Home building surges to 4-year high

Housing starts and building permits
Home building surged to a four-year high in September.

The housing recovery blossomed in September, as the pace of home building surged to a four-year high, according to a government report issued Wednesday.

Builders started work at an annual pace of 872,000 homes last month, up 15% from the pace in August. They also filed for permits to build homes at an annual rate of 894,000, up 11.6% from the previous month. Both readings were the best since the summer of 2008, before the meltdown in financial markets that caused home lending and building to freeze up.

But mortgage rates are now near record lows, and the Federal Reserve's decision to buy $40 billion in mortgages every month is likely to keep rates low for the foreseeable future. The low mortgage rates, coupled with affordable housing prices and a drop in unemployment have helped to restart home sales.

Foreclosures have fallen to a five-year low, reducing the supply of distressed homes available on the market. And four years of depressed levels of home building have cut the supply of new homes on the market to nearly record lows, according to a separate government report.

All these factors have helped to lift home prices and get builders back building again. And while there had been signs of improvement in the housing market in readings leading up to Wednesday's report, the improvement in these latest numbers were far greater than expected.

"We've been seeing consistent improvement in housing for some time, but this is a big jump though," said Anika Khan, senior economist with Wells Fargo Securities.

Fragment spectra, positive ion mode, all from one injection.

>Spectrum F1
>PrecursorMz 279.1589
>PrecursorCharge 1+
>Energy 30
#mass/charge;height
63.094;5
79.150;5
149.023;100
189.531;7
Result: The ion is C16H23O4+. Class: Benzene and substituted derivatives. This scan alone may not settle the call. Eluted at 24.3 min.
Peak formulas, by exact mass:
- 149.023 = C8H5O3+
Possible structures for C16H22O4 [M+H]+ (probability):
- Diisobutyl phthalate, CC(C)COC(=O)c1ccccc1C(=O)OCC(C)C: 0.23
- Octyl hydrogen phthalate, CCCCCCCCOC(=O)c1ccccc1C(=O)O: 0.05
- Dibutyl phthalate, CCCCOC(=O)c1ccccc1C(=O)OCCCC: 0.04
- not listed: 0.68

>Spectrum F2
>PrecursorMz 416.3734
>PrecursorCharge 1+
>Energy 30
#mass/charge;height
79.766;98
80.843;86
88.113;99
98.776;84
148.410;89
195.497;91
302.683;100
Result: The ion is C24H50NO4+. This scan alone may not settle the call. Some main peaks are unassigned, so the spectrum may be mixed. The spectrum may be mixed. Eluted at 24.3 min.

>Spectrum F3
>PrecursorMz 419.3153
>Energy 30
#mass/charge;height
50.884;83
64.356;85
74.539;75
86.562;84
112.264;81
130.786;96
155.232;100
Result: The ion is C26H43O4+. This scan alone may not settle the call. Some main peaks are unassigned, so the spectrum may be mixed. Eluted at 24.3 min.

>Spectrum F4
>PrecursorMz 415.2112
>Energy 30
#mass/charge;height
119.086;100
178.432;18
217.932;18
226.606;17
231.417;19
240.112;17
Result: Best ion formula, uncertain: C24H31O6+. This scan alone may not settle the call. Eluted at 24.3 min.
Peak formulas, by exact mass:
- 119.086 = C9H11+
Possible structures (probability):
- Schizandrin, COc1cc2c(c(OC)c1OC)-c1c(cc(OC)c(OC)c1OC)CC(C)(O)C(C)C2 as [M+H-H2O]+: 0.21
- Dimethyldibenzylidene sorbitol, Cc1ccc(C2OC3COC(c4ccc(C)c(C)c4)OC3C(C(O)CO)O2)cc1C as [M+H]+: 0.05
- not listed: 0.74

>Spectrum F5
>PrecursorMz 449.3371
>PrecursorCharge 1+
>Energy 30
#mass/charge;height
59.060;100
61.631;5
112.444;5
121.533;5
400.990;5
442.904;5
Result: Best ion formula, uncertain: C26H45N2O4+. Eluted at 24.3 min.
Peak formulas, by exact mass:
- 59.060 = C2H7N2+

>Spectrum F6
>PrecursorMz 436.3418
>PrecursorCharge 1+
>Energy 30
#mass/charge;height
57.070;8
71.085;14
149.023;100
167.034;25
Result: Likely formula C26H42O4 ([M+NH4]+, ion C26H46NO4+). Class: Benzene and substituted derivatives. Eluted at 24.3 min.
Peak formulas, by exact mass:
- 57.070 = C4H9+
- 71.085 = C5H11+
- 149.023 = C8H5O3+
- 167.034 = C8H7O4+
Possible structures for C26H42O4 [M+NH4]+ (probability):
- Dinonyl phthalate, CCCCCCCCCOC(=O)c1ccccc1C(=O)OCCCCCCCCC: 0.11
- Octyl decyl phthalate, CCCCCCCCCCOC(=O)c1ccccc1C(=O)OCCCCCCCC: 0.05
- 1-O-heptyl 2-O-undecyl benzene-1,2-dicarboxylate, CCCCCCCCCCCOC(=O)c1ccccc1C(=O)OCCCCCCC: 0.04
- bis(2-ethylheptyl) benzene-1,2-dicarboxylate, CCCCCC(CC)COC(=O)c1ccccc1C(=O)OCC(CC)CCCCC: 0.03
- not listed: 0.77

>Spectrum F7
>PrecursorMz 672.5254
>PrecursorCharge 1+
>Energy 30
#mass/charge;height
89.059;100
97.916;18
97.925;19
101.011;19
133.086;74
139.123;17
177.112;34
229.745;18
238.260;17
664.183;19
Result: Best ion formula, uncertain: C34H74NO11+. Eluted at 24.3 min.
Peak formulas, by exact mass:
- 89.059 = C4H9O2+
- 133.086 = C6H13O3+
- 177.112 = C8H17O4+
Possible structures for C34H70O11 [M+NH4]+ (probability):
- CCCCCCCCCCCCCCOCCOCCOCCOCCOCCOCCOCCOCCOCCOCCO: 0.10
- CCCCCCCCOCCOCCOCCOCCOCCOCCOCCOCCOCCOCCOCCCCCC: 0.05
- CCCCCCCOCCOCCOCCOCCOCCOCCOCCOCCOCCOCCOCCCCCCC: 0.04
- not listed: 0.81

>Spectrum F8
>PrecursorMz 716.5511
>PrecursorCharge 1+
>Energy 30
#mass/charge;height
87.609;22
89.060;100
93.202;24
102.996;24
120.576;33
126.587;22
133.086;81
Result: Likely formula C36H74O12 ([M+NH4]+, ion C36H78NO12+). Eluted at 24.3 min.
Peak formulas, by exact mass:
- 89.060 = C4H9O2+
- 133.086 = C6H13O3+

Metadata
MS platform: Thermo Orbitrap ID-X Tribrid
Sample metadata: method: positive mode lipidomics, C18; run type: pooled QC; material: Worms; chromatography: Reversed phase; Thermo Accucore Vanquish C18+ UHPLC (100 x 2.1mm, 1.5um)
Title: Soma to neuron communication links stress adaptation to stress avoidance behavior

Related: The return of the housing boom

Economists surveyed by Briefing.com had forecast that starts would rise to a 768,000 rate, while permits would edge up to an 815,000 rate.

Housing market rebound ... finally!
Housing market rebound ... finally!

Khan said that part of the increase was driven by a 25% jump in the start of apartment buildings of five or more units. That number can be fairly volatile and there could be a retreat in that reading next month, she said.

But the 11% rise in starts for single-family homes is more impressive, and is a sign of an improvement in the underlying housing market, Khan said.

"We're clearly seeing overall improvement in sales," she said. "I don't necessarily think this report is a one-month jump."

On Tuesday, the National Association of Home Builders said its October survey of members found confidence among builders at the highest level since 2006. However, their enthusiasm looks good mostly in comparison to the past four years -- only 20% of the builders surveyed characterized current business conditions as good and 39% said conditions were still poor.

The news helped lift the stocks of most of the publicly traded builders. PulteGroup (PHM), Lennar (LEN), DR Horton (DHI) and KB Home (KBH) were all up between 2% and 4% in early trading Wednesday. Prices of builders' stocks have more than doubled on average already this year.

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